Just like organic extra-virgin olive oil, avocados are an excellent source of heart-healthy monounsaturated fats (MUFAs) which our bodies quickly burn for energy; they are what’s considered the right type of fat. On top of that, avocados are also low in natural sugars – a double win.
Researchers at Pennsylvania State University analyzed the effects avocados have on cardiovascular risk factors by swapping saturated fats from the average American diet of overweight and obese volunteers with MUFAs coming from an entire avocado. Other than being overweight, all 45 men and women, aged between 21 and 70 years, were healthy, non-smokers with average or well-controlled blood pressure levels.
First, the volunteers spent two weeks consuming an average American diet with 34 percent of their daily calories coming from fat, 51 percent from carbohydrates and 16 percent from protein. After two weeks, they were either put on a low-fat or a moderate-fat diet without avocado, or a moderate-fat diet with one additional avocado per day.
For the study, the researchers used Hass avocados – the ones with bumpy, dark green to black skin commonly found in most grocery stores. During the five-week avocado experiment, the researchers reported that compared to the baseline average American diet, bad cholesterol was 13.5 mg/dL lower after consuming the moderate-fat diet that included an avocado every day.
In addition, the avocado consuming group showed more favorable blood measurements when it came to total cholesterol, triglycerides, LDL and non-HDL cholesterol, among other factors. As noted by Penny M. Kris-Etherton, Ph.D., R.D., senior study author, chair of the American Heart Association's Nutrition Committee, and distinguished professor of Nutrition at Pennsylvania State University, these parameters are all important cardio-metabolic risk factors. (RELATED: Find more information about how to protect your heart at Heart.news.)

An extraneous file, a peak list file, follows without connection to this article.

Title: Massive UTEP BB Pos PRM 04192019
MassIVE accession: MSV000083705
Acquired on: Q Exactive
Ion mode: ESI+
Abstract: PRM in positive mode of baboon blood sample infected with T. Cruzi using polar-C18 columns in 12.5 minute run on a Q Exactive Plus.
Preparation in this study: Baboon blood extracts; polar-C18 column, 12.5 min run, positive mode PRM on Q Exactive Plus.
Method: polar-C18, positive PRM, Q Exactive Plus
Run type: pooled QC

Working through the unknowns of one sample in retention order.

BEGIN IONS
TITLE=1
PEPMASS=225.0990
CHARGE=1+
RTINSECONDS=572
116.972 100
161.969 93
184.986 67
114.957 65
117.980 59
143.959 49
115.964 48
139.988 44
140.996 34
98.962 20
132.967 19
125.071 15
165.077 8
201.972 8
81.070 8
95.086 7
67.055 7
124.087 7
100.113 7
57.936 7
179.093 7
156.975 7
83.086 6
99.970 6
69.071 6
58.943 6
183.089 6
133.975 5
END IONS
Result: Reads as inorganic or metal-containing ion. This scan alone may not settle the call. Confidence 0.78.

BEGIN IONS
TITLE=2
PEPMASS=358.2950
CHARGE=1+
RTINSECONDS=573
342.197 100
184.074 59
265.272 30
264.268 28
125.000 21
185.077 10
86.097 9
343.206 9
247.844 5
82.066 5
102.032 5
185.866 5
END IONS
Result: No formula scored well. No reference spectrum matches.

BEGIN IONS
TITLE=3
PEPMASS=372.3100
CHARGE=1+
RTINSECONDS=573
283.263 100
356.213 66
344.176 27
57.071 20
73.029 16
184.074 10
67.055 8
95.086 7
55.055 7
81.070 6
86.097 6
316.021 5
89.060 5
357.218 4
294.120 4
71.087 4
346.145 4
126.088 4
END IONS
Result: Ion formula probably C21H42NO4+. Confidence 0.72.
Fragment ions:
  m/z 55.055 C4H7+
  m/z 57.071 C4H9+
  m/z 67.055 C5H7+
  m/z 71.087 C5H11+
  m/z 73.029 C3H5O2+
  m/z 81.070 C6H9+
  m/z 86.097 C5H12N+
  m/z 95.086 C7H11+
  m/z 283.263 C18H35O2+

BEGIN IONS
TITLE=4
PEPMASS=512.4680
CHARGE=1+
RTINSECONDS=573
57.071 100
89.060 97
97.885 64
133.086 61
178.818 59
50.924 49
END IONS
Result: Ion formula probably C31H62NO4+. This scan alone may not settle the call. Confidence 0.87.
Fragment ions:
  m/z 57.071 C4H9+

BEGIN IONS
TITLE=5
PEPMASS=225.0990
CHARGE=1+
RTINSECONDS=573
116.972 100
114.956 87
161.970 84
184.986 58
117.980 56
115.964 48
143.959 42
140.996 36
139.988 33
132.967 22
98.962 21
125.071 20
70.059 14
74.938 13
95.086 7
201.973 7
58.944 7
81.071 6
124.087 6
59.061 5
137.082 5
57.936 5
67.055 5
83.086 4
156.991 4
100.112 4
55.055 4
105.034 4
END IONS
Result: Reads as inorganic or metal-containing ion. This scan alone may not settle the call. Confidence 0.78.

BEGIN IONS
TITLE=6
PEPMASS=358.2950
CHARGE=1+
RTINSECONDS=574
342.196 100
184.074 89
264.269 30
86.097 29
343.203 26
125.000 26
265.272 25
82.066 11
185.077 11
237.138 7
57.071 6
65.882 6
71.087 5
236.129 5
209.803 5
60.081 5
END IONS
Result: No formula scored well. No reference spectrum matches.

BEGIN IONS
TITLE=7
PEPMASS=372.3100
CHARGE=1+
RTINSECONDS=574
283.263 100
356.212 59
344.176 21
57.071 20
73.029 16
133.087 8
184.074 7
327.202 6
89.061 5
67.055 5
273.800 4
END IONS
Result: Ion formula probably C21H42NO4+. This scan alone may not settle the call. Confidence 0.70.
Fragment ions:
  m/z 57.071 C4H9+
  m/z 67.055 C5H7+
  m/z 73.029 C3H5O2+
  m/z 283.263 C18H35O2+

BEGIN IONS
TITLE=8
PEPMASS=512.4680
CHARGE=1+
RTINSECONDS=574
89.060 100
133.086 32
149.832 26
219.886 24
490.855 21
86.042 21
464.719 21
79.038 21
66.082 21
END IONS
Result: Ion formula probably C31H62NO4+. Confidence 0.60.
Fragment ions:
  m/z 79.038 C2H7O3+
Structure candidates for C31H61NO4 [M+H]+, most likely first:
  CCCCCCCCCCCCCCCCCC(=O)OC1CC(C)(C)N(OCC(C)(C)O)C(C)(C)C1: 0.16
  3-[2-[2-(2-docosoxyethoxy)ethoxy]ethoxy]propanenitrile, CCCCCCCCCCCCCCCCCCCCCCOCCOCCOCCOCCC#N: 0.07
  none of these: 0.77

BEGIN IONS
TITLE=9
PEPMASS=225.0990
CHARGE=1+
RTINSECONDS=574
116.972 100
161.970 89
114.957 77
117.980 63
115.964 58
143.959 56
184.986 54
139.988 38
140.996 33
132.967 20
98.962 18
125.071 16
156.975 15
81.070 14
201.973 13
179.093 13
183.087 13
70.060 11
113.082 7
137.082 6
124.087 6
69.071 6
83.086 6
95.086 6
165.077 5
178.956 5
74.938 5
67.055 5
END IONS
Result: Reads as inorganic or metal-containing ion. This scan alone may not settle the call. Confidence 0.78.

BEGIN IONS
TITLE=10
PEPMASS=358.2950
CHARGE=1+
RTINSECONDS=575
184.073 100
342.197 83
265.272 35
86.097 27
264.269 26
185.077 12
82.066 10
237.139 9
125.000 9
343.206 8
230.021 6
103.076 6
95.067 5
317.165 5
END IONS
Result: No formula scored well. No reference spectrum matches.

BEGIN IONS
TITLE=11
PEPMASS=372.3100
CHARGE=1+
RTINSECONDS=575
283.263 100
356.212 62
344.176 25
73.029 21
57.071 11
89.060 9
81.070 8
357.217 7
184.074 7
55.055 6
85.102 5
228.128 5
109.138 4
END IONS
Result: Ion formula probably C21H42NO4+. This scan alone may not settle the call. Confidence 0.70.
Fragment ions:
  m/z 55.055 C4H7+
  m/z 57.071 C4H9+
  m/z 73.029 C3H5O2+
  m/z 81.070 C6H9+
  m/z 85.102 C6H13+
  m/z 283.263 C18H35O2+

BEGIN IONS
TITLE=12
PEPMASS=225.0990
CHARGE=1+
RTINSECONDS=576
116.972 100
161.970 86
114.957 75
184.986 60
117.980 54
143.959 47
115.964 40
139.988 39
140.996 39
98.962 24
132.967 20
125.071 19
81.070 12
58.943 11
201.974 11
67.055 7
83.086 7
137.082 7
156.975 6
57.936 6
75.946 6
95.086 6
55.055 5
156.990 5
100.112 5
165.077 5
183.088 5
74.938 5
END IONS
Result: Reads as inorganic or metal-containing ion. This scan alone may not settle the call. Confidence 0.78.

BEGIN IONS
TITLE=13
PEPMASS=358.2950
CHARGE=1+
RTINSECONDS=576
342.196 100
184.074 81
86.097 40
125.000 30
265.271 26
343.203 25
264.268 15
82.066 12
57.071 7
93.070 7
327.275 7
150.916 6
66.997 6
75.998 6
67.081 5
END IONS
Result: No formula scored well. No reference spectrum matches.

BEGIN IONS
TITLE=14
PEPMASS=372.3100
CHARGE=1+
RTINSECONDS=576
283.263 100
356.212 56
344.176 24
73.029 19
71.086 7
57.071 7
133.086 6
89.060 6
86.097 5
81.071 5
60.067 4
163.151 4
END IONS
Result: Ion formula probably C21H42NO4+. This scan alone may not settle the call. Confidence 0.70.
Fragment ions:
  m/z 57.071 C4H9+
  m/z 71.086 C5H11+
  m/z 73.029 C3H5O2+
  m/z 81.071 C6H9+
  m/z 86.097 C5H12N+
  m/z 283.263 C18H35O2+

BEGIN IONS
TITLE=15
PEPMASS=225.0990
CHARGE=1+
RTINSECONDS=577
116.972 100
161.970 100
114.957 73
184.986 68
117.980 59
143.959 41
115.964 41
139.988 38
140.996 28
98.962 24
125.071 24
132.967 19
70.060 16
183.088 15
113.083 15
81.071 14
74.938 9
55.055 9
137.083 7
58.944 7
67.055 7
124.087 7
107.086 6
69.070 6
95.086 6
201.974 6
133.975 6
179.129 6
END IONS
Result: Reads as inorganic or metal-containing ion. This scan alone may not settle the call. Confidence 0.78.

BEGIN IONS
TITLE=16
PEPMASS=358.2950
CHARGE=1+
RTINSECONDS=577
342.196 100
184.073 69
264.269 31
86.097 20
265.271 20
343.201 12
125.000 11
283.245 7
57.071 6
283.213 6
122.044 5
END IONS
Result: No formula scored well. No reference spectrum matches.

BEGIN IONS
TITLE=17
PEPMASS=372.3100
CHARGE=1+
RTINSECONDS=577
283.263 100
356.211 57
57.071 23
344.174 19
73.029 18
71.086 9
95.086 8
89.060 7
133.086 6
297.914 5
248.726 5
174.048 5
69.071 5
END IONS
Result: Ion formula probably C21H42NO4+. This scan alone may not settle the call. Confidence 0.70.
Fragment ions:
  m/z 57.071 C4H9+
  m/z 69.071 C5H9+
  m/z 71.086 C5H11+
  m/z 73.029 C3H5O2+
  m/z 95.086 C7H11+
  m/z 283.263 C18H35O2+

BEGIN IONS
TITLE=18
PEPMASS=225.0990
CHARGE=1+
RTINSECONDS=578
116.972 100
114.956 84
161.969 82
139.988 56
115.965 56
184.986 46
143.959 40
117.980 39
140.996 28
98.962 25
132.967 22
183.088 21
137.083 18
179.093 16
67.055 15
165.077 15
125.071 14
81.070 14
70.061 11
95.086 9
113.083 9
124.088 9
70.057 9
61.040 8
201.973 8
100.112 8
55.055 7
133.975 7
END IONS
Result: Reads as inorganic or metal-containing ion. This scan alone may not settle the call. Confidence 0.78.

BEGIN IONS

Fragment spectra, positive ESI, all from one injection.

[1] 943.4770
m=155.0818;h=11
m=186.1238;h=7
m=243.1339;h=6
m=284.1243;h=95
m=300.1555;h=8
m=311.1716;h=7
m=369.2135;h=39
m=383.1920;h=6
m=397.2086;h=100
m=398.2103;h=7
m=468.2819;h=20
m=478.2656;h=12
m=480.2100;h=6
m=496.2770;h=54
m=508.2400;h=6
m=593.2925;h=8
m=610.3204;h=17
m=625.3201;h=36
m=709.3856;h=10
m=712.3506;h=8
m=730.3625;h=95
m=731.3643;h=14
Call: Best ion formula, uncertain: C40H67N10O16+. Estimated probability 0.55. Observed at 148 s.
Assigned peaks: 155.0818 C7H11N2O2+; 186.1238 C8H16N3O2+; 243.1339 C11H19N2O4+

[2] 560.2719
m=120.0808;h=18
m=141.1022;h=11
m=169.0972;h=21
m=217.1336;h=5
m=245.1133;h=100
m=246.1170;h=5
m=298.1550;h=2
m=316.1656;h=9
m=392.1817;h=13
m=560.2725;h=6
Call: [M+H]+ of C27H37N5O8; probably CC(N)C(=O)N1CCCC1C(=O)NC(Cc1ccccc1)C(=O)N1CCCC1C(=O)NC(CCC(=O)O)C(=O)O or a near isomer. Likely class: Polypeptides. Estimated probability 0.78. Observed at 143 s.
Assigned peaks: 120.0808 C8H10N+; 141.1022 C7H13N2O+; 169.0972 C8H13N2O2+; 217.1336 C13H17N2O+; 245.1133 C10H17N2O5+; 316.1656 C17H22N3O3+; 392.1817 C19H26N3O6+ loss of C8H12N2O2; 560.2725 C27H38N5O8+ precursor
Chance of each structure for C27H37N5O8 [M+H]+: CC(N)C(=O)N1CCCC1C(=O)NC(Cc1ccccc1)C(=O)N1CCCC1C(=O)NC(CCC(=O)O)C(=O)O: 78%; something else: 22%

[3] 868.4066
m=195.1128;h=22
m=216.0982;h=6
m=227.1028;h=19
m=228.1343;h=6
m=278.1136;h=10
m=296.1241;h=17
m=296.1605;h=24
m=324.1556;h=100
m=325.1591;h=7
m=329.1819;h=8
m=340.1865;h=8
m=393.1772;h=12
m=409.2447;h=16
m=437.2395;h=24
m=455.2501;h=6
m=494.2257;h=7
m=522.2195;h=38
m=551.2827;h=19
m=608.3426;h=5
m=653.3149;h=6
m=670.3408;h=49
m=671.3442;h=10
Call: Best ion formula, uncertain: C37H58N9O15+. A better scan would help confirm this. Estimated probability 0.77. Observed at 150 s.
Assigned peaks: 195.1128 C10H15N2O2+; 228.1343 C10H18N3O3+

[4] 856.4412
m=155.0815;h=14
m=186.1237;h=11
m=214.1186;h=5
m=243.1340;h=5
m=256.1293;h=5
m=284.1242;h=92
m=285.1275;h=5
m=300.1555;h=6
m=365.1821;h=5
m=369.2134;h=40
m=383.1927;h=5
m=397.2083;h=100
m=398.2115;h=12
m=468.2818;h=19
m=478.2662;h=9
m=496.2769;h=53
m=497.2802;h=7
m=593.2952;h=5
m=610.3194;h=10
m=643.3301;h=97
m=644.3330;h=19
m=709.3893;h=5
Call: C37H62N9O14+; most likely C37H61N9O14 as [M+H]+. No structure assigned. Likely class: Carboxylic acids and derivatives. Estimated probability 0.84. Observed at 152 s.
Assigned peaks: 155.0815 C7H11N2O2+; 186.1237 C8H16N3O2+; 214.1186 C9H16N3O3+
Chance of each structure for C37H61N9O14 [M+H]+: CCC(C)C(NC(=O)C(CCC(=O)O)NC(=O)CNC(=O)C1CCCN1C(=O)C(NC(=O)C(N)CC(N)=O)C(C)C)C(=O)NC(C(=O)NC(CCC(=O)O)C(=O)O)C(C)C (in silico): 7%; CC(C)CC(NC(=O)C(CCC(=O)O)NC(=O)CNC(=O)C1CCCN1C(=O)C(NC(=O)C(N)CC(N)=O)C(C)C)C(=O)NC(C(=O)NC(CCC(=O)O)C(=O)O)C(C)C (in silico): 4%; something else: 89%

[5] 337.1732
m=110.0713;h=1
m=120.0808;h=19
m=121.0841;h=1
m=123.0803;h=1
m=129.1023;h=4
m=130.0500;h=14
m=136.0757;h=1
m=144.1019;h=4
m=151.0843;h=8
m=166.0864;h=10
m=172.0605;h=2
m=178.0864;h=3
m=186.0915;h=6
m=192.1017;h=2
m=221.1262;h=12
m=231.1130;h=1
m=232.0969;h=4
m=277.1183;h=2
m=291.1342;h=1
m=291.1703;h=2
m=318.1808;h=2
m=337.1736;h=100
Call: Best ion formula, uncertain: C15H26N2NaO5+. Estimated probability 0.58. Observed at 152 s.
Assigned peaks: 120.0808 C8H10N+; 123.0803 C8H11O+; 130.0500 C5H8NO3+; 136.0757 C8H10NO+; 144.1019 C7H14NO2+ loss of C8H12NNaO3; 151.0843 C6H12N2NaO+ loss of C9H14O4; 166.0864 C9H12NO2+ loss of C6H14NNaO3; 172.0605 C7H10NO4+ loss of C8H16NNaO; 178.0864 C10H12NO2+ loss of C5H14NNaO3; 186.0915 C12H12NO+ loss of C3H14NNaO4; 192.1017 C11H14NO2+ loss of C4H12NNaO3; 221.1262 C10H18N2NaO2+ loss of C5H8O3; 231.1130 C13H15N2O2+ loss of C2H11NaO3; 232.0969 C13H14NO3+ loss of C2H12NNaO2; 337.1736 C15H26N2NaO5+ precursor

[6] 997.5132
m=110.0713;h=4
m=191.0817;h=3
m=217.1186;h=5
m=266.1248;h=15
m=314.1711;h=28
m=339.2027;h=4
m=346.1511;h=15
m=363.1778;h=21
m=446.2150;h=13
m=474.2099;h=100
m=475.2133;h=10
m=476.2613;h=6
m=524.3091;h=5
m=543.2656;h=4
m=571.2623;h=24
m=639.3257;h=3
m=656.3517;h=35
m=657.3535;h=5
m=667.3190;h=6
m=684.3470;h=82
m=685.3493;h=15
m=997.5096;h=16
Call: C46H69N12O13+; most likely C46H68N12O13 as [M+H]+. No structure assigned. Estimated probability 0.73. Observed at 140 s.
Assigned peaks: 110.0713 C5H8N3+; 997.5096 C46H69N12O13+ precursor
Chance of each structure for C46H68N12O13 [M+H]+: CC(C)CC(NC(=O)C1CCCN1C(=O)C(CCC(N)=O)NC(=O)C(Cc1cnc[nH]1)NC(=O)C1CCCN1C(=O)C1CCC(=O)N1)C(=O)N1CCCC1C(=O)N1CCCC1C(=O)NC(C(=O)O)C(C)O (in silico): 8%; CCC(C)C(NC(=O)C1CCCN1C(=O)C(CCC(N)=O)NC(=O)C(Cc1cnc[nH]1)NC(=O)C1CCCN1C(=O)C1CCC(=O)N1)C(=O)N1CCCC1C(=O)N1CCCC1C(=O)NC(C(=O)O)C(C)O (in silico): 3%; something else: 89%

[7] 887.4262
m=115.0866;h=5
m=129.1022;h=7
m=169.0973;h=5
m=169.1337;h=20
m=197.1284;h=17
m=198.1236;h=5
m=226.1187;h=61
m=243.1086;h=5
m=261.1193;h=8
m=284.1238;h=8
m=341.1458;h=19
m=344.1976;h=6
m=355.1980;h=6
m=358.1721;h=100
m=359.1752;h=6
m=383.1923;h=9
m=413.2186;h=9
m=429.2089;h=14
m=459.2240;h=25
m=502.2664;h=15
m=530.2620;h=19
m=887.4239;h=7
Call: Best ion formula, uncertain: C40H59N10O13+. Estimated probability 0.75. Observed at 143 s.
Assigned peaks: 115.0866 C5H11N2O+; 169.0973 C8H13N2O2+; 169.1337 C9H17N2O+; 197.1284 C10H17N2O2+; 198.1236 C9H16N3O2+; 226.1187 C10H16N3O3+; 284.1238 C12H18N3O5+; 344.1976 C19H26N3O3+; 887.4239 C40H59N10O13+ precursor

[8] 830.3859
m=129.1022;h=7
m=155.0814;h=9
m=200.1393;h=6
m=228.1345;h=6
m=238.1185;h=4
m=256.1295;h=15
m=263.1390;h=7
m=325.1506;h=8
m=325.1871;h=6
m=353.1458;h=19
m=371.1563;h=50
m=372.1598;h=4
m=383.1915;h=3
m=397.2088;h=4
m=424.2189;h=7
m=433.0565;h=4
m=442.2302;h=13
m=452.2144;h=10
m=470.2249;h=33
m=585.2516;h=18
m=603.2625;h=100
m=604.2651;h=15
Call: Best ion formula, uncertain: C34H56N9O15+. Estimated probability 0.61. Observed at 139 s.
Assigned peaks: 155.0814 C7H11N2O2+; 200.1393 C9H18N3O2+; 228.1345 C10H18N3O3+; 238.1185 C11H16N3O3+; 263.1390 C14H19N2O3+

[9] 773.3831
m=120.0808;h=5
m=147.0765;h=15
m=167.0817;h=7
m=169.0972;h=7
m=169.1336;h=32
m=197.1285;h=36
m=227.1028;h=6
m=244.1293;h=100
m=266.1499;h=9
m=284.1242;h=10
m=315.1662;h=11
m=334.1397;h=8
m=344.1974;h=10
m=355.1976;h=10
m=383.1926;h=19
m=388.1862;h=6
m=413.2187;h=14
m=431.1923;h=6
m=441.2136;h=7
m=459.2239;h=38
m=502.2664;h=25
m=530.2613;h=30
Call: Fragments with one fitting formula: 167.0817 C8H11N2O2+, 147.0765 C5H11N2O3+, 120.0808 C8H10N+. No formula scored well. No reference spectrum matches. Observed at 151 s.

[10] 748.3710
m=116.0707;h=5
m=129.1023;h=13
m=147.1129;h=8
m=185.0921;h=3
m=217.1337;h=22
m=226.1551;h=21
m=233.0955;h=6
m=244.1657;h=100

While Kris-Etherton implied that more research is needed before new nutrition policy recommendations can be made, consumers can already start reaping the benefits by adding an avocado a day to their heart-healthy diet. Though avocados are not yet a mainstream food in America, they are rapidly gaining popularity in many homes. While most people are still uncertain about how to use this fat-rich fruit, avocados are a versatile food that can be added to many of your meals. In addition to guacamole, Kris-Etherton recommends adding avocados to salads, smoothies or sandwiches, and vegetable, chicken or fish dishes.
Since saturated fats can increase bad cholesterol levels and raise the risk of cardiovascular diseases, the researchers stressed the importance of replacing saturated fats in the diet with heart-healthy MUFAs or polyunsaturated fatty acids to lower the odds of heart disease.
The researchers also noted that other beneficial bioactive compounds such as fiber, phytosterols, polyphenols and other beneficial phytochemicals in the Hass avocados could have contributed to the cholesterol-lowering and heart-protective effects. Therefore, it is important to make whole avocados part of your heart-friendly diet.
"This was a controlled feeding study, but that is not the real-world -- so it is a proof-of-concept investigation. We need to focus on getting people to eat a heart-healthy diet that includes avocados and other nutrient-rich food sources of better fats," Kris-Etherton said.
Previous research has shown that the Mediterranean diet – which includes fresh fruits, vegetables, whole grains, fatty fish, and MUFA-rich foods – not only includes healthier fats, but also contains certain micronutrients and bioactive compounds that may play a crucial role in reducing the risk of heart disease.